History of DuPont Canada

Hamilton Powder Company, 1862

The Hamilton Powder Company, a manufacturer of explosives (gunpowder and nitroglycerine, mainly), was incorporated in Hamilton, Ontario, in 1862. Its products were used to clear the way for railway ​construction as well as for the Lachine and Welland canal projects. Its early success attracted the attention of Lammot du Pont, a partner in his family’s company, E.I. du Pont de Nemours and Company. Lammot du Pont purchased shares in Hamilton Powder in 1876 and joined its board of directors. The following year, the company secured a contract to supply black powder and dynamite for the construction of what would become the Canadian Pa​cific Railway. With the help of du Pont, Hamilton Powder purchased its rival powder manufacturer, Acadia Powder Company, which was owned by Nobel Industries, in 1883.

Canadian Explosives Limited, 1910

Hamilton Powder continued to expand, and in 1910 it merged with other explosives manufacturers to form Canadian Explosives Limited (CXL), which was co-owned by du Pont (45 per cent) and Nobel (55 per cent). The new company was a major explosives manufacturer during the First Wo​rld War, serving Canadian and allied forces. After the war, it acquired three subsidiaries of E.I. du Pont de Nemours and Company. To reflect its broader orientation — CXL had moved into the production of paints and varnishes — the company changed its name to Canadian Industries Limited (CIL) in 1927.

Canadian Industries Limited (CIL), 1927

CIL produced various types of synthetic materials such as cellophane film — a clear material made from cellulose that is used in food packaging. In 1932, CIL built a cellophane plant in Shawinigan, Québec, one of the company’s largest factories. CIL was also the first Canadian producer of nylon — a synthetic plastic fibre used as a textile. In 1942, the company built the world’s second nylon factory in Kingston, Ontario (see Textile Ind​ustry).

During the Second Worl​d War, CIL established Defence Industries Limited (DIL), a subsidiary that supplied explosives and chemical products to the war effort. At its height, DIL had about six times more employees than CIL.

After the war, the company became the subject of an antitrust suit filed in the United States against its two major shareholders, E.I. du Pont de Nemours and Imperial Chemical Industries (ICI, which had acquired Nobel). As a result, CIL was broken up in 1954, with ICI continuing certain operations under the CIL name. The other operations remained with E.I. du Pont de Nemours and were regrouped as DuPont of Canada Limited. E.I. du Pont de Nemours owned 75 per cent of shares.

DuPont of Canada Ltd., 1954

DuPont Canada, established 1 July 1954, had two main product lines: films, including cellophane cellulose films and polyethylene sheeting, and textile fibres, including nylon. DuPont Canada also acted as a Canadian distribution and marketing hub for products from its parent company in the US.

Over the following decades, the company expanded and diversified, shedding businesses whose products had run their course and investing in opportunities that would help keep it at the forefront of materials science and technology. In this regard, DuPont established research and development facilities in Kingston, Ontario. The company also opened new factories in Ajax, North Bay, Sarnia and Whitby, Ontario, where they made paints, explosives and polyethylene resins.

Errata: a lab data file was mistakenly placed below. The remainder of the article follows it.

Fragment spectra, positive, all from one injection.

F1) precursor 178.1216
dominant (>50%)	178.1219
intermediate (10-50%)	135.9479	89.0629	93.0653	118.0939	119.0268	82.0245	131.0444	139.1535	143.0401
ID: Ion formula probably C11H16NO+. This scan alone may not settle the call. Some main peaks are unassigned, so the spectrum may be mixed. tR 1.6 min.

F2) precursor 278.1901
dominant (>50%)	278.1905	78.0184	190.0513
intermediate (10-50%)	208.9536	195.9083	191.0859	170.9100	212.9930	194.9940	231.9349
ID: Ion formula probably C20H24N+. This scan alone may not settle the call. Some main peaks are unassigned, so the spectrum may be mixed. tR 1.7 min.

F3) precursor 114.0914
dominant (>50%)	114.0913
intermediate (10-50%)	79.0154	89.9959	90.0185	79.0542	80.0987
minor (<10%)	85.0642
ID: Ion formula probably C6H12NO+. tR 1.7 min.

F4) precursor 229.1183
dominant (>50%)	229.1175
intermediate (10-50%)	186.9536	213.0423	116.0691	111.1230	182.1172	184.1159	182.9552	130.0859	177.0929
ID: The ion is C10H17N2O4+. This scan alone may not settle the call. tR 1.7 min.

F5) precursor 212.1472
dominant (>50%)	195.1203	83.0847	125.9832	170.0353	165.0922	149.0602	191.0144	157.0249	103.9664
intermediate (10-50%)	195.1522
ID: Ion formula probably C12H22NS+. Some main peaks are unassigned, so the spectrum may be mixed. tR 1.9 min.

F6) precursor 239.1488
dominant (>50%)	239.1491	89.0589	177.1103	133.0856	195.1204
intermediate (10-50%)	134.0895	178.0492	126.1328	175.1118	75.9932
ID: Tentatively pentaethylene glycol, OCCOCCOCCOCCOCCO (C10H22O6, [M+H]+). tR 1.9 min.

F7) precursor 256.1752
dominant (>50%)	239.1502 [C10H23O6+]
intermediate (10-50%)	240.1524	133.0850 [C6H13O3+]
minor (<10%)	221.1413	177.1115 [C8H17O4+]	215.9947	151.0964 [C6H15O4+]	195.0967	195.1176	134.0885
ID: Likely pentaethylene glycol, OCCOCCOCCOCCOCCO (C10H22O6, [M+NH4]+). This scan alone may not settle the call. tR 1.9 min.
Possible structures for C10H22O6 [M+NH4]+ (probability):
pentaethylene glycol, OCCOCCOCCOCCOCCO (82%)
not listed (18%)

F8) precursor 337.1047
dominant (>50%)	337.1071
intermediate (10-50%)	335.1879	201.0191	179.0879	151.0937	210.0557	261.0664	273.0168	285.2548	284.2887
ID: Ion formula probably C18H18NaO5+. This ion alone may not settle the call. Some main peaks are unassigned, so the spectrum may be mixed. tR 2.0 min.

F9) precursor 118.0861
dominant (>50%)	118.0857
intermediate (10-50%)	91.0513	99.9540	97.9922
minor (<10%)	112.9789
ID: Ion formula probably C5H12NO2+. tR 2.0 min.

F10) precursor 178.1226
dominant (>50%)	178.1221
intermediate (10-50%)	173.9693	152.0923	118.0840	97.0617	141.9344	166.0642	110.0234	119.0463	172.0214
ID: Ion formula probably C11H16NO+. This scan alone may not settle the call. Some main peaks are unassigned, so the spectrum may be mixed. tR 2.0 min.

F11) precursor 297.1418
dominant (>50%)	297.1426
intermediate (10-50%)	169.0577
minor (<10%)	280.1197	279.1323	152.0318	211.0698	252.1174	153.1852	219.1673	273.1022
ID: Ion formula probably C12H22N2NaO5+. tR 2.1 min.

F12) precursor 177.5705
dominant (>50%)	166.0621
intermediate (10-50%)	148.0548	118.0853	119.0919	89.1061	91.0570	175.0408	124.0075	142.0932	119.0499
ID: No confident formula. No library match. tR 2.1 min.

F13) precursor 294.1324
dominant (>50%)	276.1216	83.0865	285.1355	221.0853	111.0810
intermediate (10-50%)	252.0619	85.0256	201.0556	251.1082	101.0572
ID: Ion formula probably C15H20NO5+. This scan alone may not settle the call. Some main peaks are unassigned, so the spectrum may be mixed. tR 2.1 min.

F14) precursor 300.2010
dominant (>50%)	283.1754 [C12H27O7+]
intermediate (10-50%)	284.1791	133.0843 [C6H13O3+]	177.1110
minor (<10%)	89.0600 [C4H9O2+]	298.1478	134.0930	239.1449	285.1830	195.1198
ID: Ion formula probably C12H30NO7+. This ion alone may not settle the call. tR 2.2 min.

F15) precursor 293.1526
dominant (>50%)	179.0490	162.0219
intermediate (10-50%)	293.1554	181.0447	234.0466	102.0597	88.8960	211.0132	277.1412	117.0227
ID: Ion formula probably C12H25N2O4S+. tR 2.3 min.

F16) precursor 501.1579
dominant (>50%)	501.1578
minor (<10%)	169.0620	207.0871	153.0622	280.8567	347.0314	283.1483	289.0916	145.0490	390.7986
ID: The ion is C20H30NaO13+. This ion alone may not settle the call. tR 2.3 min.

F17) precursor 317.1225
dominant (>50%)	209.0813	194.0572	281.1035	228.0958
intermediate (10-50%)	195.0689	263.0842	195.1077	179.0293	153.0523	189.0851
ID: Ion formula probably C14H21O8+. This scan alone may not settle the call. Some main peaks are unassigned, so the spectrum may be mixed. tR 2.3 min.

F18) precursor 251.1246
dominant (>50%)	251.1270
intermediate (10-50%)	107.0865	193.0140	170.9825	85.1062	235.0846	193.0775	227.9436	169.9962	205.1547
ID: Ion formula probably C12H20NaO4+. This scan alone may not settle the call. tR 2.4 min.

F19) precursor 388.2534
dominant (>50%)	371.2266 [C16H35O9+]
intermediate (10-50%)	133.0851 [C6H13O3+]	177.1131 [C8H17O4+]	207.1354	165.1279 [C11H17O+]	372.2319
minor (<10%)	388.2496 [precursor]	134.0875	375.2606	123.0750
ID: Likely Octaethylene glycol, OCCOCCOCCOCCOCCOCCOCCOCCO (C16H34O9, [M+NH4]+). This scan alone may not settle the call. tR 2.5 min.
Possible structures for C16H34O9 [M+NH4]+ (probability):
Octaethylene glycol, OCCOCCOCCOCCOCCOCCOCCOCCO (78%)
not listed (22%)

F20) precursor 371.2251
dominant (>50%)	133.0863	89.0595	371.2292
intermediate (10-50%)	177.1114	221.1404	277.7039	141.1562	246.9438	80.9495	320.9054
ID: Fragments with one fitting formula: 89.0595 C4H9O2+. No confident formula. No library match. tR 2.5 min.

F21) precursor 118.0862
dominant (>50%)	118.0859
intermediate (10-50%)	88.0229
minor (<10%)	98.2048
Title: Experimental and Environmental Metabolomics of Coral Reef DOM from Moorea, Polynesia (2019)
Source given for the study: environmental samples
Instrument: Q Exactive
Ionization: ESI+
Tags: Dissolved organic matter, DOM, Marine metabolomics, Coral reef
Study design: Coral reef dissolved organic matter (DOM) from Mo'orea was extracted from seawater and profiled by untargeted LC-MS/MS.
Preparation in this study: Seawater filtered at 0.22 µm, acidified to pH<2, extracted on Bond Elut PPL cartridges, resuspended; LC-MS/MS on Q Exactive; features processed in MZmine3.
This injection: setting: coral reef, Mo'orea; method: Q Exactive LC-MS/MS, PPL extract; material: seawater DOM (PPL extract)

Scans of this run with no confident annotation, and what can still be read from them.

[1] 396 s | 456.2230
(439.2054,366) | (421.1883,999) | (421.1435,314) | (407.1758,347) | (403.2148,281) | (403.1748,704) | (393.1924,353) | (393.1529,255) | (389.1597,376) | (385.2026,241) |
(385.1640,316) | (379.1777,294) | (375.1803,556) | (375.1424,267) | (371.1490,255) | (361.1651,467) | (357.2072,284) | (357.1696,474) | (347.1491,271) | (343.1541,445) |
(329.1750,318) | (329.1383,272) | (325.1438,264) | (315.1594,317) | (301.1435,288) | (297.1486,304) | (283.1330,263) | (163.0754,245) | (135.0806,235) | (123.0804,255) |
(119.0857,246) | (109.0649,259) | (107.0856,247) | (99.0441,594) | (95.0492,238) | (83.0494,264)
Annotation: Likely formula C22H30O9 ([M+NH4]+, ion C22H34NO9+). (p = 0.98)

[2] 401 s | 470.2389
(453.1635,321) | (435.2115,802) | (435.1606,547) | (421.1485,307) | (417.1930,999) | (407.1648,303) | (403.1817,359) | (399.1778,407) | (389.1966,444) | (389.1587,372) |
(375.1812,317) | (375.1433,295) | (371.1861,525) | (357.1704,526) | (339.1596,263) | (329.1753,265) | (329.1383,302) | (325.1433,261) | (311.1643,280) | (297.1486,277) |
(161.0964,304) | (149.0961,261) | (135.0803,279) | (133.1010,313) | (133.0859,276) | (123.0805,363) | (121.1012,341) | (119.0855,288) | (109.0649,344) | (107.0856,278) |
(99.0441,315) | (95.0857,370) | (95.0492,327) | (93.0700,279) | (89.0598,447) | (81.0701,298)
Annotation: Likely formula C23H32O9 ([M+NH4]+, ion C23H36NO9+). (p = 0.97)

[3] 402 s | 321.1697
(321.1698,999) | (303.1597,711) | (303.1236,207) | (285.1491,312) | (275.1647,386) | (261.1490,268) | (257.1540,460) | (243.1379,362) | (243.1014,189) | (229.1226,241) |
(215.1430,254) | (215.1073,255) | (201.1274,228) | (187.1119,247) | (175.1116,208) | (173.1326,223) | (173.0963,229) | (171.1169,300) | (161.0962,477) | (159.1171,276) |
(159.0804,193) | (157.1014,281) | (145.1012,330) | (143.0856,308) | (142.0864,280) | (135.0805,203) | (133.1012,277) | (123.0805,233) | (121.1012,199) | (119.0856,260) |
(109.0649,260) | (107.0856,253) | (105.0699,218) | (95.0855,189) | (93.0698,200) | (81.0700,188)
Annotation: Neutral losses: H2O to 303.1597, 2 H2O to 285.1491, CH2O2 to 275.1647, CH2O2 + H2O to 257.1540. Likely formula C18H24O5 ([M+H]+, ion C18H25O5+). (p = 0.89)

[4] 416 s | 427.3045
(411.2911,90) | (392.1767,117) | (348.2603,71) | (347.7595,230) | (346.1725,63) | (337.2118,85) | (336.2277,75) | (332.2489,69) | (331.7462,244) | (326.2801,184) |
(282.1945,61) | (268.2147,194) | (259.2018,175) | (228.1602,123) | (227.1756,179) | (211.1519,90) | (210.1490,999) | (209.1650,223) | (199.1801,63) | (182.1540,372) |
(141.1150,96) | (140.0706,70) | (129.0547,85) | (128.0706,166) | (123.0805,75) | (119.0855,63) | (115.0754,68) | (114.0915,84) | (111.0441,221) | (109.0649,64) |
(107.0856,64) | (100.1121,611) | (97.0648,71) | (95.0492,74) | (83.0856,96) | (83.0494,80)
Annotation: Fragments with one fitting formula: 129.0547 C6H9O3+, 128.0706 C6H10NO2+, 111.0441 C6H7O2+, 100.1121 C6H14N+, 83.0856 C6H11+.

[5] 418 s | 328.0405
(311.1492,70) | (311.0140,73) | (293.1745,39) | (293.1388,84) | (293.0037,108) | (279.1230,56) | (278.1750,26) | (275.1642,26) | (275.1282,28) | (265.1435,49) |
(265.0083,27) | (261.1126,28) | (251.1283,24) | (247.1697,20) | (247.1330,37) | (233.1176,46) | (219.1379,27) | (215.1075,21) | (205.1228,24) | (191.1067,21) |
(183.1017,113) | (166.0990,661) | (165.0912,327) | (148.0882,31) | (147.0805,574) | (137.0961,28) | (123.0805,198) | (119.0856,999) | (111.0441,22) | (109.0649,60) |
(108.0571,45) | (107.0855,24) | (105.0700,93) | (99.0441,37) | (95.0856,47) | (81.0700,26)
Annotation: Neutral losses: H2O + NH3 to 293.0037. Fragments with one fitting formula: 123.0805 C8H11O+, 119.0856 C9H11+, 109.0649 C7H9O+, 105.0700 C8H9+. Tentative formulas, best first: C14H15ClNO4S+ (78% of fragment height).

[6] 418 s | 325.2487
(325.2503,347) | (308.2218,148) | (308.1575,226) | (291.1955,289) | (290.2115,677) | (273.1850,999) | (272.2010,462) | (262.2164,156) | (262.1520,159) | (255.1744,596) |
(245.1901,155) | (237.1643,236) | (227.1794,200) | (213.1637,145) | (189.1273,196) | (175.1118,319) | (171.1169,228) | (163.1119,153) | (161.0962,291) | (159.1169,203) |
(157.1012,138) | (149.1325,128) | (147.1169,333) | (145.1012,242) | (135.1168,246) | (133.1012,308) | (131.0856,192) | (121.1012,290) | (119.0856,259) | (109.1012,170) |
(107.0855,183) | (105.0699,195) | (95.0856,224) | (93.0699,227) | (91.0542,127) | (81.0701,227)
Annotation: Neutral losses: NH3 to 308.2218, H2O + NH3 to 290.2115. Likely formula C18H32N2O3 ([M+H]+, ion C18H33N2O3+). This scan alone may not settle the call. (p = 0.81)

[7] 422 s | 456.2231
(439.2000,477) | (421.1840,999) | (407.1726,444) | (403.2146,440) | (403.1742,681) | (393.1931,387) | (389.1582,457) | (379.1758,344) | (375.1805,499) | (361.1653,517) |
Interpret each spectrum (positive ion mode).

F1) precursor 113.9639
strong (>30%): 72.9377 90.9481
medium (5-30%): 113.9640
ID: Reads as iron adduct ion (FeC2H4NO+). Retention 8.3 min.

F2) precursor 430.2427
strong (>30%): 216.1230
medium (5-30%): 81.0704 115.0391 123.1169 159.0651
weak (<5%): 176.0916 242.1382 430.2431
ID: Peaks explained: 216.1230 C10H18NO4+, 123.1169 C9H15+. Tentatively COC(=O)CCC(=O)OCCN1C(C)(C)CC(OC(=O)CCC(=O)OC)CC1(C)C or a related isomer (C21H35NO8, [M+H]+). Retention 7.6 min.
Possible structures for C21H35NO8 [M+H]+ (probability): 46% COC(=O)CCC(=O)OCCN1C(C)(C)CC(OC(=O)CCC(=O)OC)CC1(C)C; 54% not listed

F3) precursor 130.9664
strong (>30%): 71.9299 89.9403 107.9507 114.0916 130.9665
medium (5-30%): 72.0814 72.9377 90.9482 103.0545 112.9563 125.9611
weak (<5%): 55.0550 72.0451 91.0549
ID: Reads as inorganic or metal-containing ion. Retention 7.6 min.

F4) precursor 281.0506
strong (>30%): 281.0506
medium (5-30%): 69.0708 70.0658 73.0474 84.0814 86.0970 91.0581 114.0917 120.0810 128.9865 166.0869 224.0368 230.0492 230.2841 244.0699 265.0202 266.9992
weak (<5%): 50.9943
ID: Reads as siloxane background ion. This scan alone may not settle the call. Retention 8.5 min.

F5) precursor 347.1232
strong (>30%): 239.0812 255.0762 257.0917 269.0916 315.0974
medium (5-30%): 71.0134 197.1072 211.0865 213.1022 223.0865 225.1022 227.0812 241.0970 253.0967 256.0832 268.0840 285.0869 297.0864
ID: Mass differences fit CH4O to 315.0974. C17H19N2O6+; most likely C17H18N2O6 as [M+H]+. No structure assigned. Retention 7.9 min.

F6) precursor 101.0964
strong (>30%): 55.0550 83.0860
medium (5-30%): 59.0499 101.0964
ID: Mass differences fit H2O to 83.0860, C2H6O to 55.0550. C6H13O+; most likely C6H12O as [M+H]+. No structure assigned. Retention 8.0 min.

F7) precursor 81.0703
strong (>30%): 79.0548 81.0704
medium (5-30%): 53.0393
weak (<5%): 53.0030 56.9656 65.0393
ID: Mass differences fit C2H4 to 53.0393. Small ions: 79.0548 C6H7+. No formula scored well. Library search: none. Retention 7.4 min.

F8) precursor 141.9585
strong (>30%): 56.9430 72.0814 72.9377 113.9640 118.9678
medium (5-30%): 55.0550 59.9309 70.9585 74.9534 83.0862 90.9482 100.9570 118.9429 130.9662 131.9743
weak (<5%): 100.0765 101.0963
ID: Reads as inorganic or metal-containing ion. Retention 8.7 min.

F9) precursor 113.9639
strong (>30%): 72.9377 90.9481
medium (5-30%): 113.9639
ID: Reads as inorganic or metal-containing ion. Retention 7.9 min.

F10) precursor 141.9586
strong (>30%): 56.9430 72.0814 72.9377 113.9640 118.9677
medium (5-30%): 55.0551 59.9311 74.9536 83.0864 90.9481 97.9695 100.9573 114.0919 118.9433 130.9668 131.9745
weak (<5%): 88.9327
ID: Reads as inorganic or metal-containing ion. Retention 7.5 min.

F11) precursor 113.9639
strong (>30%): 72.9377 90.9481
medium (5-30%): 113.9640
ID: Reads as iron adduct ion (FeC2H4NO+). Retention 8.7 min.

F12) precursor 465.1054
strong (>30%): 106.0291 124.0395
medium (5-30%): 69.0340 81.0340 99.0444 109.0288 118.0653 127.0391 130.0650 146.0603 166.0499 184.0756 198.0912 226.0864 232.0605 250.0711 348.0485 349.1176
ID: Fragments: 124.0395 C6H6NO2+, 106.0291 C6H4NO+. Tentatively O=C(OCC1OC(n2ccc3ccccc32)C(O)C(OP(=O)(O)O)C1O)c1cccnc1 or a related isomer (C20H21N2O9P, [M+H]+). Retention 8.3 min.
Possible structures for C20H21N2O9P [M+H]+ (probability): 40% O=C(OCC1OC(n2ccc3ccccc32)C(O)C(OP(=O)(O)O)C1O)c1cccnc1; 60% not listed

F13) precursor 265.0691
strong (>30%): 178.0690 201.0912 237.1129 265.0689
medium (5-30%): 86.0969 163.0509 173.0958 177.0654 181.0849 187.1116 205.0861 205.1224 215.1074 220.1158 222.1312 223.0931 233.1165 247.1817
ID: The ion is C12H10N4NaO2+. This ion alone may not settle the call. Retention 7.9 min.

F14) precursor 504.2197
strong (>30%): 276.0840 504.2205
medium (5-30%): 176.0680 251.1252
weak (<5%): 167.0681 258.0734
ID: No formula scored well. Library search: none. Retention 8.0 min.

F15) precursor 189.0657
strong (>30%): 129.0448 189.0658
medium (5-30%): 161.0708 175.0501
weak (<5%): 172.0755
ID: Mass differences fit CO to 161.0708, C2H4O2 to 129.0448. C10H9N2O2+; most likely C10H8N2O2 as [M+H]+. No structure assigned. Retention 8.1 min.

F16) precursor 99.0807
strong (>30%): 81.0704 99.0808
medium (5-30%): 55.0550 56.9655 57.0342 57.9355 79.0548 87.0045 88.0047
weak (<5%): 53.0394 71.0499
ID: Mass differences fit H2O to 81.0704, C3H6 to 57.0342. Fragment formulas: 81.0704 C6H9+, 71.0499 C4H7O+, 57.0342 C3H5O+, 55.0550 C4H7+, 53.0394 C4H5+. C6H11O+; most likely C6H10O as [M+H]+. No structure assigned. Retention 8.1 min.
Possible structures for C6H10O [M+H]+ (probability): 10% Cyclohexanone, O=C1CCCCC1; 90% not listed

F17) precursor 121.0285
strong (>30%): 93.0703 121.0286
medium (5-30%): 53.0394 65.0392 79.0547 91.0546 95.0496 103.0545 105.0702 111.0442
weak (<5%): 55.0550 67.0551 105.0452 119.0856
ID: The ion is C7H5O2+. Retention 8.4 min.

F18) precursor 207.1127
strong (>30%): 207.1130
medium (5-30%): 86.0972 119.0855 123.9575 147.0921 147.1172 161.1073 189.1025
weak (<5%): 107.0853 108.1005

DuPont Canada Inc., 1993

In 1993, the company was renamed DuPont Canada Inc. In 1998, DuPont Canada acquired Granirex Inc., a Québec-based company that produced engineered-stone, a product made from crushed stone such as granite or marble that is held together by resin.

At the beginning of the 21st century, DuPont Canada was engaged in the manufacturing and distribution of a wide variety of chemically engineered products, including Lycra spandex yarn and Kevlar, used in bullet-proof vests.

On 29 July 2003, E.I. du Pont de Nemours purchased the shares of DuPont Canada that it didn’t already own in a transaction valued at $1.5 billion, fully integrating the Canadian subsidiary into its global operations. As part of a larger restructuring effort, the company sold INVISTA, its textiles and interiors production lines, to Koch Industries, an American company, in 2004.

Operations

In 2016, the Canadian division contributed $730 million in sales to DuPont’s global results. The division’s results rank it in the midfield — between India and Japan — of all of the countries for which DuPont tracks results. Some 3,969 employees work for DuPont Canada. The parent company employs about 46,000 people worldwide.

DuPont Canada’s production operations are concentrated in the eastern part of Canada, with western outposts in Calgary, Alberta, and Saskatoon, Saskatchewan. The majority of its production is focused on surfaces, coatings, finishes, and liquids. Its products have come to replace metals in a lot of applications and are used for anything from ski bindings to gears to various automotive parts (see Autom​otive Industry).